There is a lot of buzz around sustainable fashion. It is something that everyone is talking about at the moment. Organic cotton is also something you think about when you hear about sustainable fashion. There is no doubt that organic materials, including organic cotton, are more environmentally friendly and sustainable than conventional materials.

Organic cotton is seeing a huge increase in popularity in recent years, which is no wonder. With the rise of fast fashion, sustainable fabric has become more important. But, does organic cotton make a better choice for you than cotton products that do not bear a label of organic content? Would it be better for the environment or the skin of your family?

As a biodegradable natural fabric, conventional cotton is more eco-friendly than synthetic fibers, but organic cotton fabric takes sustainability one step further. By growing and processing cotton organically, less landfill waste is generated and reduced pollution. The global consumption of organic cotton is just less than 1%, but it has become increasingly fashionable as a bedding, clothing, and bathroom material.

Our article will provide you with the information you need to decide whether to purchase bedding, clothing, and home decor items made from this eco-friendly fiber.

Table of Contents

Organic Cotton

Cotton that has been grown without pesticides or toxic chemicals can be defined as organic cotton. The term organic is a way to describe an operation where all the inputs are taken from nature, and no synthetic chemicals are used.

Cotton grown organically uses cover crops, organic fertilizers, compost, beneficial insects, or human labor instead of chemicals. One of the best aspects of these growing methods is that they do not only reduce our environmental impact, but most of them benefit it as well.


So, organic farming methods create crops with no persistent chemical residues (for us and the environment) from pesticides and fertilizers. These systems are also known to enhance soil fertility and biodiversity by reducing fertilizers and pesticides.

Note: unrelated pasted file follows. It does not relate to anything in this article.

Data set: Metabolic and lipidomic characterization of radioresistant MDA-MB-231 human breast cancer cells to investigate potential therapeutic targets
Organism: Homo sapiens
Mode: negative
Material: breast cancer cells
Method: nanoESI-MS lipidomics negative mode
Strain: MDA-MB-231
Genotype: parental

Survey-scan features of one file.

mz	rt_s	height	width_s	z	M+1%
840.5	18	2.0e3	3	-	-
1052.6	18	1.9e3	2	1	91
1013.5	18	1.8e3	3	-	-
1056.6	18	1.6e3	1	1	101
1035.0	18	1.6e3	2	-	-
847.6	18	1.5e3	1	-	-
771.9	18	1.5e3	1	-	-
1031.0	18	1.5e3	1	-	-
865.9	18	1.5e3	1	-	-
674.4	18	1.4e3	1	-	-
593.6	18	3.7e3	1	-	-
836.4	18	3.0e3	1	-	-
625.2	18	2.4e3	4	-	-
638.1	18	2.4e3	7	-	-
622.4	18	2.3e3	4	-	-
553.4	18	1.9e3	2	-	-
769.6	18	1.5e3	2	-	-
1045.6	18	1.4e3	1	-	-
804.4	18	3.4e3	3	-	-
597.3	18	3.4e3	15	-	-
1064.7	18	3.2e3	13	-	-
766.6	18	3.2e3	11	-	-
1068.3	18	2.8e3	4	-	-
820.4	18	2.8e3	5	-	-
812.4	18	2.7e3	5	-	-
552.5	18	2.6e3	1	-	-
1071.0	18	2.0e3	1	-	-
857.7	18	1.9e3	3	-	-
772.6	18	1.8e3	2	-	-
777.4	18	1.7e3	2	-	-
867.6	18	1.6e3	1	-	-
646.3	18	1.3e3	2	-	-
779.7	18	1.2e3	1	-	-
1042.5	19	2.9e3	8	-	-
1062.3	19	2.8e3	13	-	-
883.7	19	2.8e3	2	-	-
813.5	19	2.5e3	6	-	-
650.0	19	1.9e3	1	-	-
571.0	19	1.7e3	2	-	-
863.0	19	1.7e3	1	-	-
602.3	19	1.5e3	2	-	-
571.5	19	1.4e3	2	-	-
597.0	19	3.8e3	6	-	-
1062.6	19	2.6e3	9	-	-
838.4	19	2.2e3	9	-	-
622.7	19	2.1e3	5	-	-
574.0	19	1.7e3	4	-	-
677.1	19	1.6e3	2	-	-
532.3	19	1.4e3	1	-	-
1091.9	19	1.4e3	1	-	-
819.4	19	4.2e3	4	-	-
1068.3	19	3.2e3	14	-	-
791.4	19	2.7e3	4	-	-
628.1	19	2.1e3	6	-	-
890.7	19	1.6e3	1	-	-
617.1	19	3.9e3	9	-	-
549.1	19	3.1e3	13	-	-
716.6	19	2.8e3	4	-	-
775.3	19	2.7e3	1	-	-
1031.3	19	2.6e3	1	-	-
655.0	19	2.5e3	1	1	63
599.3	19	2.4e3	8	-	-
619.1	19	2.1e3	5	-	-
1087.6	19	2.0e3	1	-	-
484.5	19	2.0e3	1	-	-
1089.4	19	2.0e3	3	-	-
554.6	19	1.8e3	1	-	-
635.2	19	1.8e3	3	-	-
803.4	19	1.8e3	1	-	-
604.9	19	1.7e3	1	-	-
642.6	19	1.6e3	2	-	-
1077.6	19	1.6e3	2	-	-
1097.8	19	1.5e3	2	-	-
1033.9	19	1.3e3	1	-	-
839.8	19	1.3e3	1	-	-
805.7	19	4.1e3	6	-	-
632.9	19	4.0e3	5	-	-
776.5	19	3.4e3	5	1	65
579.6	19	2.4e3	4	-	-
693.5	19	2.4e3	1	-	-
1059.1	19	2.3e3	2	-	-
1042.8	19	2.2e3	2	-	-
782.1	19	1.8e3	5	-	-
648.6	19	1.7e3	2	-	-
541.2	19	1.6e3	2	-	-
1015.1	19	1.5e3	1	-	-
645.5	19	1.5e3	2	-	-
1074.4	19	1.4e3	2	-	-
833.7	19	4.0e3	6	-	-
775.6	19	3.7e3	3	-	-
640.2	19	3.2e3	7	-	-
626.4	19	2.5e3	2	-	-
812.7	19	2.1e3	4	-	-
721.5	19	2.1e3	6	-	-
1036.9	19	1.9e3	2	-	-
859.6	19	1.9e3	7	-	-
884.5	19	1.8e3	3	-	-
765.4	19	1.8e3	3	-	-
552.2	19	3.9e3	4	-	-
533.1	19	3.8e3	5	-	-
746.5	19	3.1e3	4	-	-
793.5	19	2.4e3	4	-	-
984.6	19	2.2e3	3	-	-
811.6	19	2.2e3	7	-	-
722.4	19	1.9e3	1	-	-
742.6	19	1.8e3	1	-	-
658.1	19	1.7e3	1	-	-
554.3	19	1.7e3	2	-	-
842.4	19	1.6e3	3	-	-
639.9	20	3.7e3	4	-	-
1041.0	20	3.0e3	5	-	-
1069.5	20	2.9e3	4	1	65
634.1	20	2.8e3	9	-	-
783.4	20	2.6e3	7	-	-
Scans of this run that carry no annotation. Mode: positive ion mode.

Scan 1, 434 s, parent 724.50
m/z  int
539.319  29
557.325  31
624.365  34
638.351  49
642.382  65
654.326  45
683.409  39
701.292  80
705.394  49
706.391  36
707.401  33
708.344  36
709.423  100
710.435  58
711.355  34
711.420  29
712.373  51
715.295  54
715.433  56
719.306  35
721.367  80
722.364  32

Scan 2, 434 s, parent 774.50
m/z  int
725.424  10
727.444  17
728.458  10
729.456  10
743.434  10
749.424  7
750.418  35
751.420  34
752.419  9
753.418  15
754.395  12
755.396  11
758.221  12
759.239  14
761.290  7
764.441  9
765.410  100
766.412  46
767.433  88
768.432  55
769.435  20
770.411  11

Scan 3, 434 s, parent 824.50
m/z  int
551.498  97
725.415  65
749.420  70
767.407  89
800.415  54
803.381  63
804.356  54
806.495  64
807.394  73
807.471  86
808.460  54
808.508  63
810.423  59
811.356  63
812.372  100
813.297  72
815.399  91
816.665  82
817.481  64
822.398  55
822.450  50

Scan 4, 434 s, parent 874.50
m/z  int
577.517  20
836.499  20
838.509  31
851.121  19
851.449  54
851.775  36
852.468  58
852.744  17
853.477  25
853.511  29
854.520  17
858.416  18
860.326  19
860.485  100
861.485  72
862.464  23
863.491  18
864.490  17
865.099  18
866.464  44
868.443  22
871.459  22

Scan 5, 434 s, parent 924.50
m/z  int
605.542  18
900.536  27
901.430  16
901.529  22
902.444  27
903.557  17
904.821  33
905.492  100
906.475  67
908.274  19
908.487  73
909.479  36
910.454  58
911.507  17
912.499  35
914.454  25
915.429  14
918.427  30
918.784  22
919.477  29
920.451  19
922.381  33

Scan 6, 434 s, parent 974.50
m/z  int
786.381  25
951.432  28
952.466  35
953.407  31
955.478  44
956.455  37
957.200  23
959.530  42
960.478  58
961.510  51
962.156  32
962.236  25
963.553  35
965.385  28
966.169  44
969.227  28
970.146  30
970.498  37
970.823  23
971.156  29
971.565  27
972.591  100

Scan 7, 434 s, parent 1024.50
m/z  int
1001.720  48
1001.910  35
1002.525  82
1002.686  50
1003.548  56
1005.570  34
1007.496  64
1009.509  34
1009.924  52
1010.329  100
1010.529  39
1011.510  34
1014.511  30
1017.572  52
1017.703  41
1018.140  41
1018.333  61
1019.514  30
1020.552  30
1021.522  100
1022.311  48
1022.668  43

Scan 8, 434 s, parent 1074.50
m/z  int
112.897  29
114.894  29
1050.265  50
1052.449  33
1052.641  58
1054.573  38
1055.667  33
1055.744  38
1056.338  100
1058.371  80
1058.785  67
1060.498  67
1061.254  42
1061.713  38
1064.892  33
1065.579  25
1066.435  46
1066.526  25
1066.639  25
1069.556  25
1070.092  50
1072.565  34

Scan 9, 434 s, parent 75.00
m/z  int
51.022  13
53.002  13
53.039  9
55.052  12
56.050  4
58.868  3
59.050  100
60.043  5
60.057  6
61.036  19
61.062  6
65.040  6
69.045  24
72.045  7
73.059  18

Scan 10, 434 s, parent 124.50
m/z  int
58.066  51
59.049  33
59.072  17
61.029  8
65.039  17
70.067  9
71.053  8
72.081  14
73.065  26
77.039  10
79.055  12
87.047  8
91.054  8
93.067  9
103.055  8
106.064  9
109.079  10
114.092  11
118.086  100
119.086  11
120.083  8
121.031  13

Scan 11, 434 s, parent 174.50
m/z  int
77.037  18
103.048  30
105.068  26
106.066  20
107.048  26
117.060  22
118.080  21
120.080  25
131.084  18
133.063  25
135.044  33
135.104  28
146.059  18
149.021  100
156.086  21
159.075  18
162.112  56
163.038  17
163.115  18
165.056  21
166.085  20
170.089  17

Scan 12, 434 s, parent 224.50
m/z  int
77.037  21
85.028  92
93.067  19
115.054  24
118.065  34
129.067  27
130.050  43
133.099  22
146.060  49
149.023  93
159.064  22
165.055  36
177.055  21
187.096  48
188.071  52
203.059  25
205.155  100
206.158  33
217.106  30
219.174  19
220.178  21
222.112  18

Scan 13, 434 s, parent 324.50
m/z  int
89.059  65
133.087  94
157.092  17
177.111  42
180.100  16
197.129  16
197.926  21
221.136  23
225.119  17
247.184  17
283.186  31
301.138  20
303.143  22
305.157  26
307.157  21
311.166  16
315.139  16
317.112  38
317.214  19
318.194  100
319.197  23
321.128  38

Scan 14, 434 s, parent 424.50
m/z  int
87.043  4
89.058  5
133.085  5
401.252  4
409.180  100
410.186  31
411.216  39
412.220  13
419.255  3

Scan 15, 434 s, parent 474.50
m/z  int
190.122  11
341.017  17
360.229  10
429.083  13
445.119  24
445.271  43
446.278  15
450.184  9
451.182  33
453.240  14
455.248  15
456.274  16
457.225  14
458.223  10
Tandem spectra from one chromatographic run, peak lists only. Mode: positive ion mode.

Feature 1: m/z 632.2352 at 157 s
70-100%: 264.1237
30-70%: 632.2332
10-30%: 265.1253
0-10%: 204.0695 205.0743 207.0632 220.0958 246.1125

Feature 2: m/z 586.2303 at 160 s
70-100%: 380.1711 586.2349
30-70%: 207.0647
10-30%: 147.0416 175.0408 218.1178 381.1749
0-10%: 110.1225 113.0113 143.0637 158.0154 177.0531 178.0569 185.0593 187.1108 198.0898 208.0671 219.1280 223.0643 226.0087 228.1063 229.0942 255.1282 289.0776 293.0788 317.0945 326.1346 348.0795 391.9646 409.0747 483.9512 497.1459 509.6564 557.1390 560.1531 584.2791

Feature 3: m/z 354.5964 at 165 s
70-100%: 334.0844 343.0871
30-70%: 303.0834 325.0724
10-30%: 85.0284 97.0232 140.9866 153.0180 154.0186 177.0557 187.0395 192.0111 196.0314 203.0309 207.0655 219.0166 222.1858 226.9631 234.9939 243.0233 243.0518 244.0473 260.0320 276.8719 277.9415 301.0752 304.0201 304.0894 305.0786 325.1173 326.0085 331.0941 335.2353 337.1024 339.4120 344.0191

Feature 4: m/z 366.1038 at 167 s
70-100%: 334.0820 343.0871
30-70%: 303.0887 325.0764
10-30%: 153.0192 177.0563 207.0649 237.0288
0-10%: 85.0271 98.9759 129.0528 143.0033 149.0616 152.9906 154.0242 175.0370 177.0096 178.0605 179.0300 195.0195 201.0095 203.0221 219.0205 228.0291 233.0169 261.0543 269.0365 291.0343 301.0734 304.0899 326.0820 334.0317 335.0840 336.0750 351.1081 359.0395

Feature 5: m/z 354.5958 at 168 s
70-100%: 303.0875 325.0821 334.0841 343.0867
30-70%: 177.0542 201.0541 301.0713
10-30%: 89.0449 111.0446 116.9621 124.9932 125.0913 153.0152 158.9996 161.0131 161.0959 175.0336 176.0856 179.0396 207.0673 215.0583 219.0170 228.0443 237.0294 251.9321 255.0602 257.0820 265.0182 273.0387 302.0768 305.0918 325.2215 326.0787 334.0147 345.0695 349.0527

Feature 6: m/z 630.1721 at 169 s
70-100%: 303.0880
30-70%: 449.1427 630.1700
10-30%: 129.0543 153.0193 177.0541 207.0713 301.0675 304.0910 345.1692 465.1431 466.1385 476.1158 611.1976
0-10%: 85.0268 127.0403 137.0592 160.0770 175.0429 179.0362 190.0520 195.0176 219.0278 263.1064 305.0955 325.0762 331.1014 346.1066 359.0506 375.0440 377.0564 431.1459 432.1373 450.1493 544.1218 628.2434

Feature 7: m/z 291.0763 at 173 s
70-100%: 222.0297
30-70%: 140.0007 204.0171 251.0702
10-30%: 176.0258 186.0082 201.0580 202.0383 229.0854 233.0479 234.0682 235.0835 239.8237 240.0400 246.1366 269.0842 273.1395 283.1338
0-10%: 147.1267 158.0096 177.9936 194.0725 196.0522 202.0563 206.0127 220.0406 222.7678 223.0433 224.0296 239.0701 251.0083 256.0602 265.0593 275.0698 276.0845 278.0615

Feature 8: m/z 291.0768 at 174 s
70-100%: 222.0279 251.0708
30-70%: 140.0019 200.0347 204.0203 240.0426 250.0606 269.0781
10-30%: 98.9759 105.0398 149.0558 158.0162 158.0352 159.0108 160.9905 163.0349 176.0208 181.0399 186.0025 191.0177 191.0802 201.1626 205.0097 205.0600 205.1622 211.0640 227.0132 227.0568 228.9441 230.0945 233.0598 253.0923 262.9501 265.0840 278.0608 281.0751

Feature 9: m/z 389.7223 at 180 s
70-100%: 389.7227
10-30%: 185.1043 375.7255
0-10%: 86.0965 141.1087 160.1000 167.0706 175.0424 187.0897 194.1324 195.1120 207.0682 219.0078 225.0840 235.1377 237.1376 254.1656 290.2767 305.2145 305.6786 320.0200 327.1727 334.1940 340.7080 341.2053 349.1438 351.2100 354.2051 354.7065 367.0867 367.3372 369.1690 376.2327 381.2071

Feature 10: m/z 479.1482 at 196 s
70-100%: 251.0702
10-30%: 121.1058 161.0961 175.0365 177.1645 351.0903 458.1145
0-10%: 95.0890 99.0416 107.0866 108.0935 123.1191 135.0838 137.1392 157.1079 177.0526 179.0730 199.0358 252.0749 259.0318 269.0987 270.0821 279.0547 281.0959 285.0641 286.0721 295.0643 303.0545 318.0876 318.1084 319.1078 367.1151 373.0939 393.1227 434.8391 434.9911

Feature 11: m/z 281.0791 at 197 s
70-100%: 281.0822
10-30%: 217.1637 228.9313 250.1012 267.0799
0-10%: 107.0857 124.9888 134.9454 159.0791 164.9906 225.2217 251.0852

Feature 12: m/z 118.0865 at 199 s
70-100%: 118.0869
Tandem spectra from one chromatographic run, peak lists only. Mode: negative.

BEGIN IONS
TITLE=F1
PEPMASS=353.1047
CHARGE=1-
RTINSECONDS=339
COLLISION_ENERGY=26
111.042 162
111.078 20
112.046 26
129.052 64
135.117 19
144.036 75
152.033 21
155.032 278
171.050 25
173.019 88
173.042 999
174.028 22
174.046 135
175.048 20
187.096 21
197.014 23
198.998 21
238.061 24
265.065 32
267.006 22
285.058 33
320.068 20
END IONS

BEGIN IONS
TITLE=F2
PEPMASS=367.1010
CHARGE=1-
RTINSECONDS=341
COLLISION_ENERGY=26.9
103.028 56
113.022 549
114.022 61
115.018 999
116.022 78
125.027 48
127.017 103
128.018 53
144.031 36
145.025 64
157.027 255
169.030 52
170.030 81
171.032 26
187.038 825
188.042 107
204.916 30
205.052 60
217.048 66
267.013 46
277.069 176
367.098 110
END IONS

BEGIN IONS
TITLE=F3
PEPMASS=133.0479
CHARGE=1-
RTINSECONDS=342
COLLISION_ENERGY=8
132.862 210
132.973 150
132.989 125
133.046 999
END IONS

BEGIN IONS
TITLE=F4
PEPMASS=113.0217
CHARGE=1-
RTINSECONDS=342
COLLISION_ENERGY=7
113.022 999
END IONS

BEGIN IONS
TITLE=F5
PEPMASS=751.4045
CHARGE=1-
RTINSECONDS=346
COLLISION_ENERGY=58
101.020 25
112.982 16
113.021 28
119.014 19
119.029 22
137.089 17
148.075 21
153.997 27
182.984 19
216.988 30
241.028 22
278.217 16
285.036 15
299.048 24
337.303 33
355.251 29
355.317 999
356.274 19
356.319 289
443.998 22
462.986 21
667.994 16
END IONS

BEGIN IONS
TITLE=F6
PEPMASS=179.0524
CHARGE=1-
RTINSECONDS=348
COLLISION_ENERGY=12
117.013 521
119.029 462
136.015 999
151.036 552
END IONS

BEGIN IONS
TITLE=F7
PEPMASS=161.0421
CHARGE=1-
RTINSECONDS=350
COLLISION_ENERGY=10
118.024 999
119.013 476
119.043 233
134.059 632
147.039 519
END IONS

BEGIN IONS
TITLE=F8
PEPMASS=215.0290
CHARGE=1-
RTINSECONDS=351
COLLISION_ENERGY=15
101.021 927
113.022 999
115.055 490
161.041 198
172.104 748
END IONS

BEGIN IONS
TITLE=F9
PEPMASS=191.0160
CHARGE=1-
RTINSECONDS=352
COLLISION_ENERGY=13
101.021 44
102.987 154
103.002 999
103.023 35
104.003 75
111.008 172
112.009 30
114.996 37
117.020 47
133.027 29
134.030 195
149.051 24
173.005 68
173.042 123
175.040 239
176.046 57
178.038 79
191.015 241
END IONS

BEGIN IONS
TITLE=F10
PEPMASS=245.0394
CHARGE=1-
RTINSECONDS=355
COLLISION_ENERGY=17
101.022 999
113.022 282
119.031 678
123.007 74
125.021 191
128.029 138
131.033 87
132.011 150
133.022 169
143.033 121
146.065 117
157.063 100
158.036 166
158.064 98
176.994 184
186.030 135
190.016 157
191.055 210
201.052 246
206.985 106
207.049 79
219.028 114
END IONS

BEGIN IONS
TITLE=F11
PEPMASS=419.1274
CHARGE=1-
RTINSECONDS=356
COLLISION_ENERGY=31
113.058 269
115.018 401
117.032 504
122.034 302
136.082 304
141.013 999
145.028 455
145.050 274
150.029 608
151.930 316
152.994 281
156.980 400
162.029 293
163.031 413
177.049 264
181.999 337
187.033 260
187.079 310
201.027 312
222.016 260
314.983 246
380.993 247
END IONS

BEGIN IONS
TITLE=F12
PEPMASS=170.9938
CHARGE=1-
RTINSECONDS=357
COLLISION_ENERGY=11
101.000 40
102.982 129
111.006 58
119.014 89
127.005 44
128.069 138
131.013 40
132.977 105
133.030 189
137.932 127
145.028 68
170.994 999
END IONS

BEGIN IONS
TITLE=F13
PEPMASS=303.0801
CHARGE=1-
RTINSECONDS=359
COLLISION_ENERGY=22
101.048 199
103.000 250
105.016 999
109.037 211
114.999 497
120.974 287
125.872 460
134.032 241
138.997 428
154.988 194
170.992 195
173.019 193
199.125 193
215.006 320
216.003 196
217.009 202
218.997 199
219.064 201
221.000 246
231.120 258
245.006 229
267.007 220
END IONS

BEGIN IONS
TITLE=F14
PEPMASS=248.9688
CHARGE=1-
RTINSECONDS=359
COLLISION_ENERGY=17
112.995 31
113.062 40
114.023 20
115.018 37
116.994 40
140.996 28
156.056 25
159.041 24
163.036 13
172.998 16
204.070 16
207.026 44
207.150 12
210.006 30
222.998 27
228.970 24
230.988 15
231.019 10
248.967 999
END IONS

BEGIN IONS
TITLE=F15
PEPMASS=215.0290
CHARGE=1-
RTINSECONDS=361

Moreover, the fabric is treated with organic or biological processes (such as using azo-free earth-safe dyes and chlorine-free bleach) that are non-toxic and non-harmful.

Organic Cotton vs Regular Cotton

To better understand organic cotton, let’s start by understanding what it is not. When compared with its inorganic sibling, the distinction becomes abundantly clear. Those who have been saying “OMG” about genetically modified crops may be surprised to learn that one of the most prevalent GMO crops isn’t necessarily something we eat … in fact, it might be something you wear right now. Cotton is among the top four genetically modified crops in the world.


A whopping 95% of global cotton production comes from GMO cotton and conventional cotton, making its way into bedding, nonorganic towels, clothing, and even processed foods. The cotton crop is known as the “dirtiest crop in the world.” This crop requires heavy amounts of pesticides — 80% of which are classified as moderate to highly hazardous by the World Health Organization. Furthermore, some of the world’s most dangerous insecticides are also being used there. The U.S. agricultural industry accounts for only 2.5% of gross cultivable land area, but it accounts for 24% of all insecticides sold worldwide.

The amount of synthetic fertilizer needed to grow just one t-shirt with conventional cotton can be described as three-quarters of a pound.

Organic Cotton: How is it Made?

Natural farming and production processes are used to produce organic cotton, made differently from conventional cotton. Farmers use organic fertilizers and rotate their crops to prepare their soil for organic cotton. According to conventional farming, each harvest is planted on the same soil as the previous one. Therefore, the soil becomes depleted of nutrients over time—farmers who work with organic cotton plant only non-genetically modified (non-GMO) seeds, another difference.


Rather than using heavy-duty herbicides and pesticides to control weeds and pests, they use natural methods like trapping crops and beneficial insects. There are no chemicals used in any organic crops, and while many organic crops are irrigated, most sustainably-produced crops are very dependent on rainwater.

Natural methods are used to harvest organic cotton, unlike conventional cotton, as it does not rely on chemicals for its growth. Several organic cotton textiles can be created once the fibers are processed into yarn (for example, canvas for a sturdier sustainable textile or chambray for a lighter one). In processing, warp fibers undergo a process called double-plying, or cornstarch can be used to stabilize the fibers.

Why is Organic Cotton Better?
You might still be interested in knowing why you should purchase organic cotton. To find out whether organic cotton is chemically clean, you only need to look at the following list:
●     Insecticides: copper sulfate, insecticide soap
●     Natural pesticides: neem spray, pyrethrum, and castor oil are all-natural pesticides, as are crop rotation, natural predators, and mixed cultivation.
●     For scouring and washing: natural oils, potato starch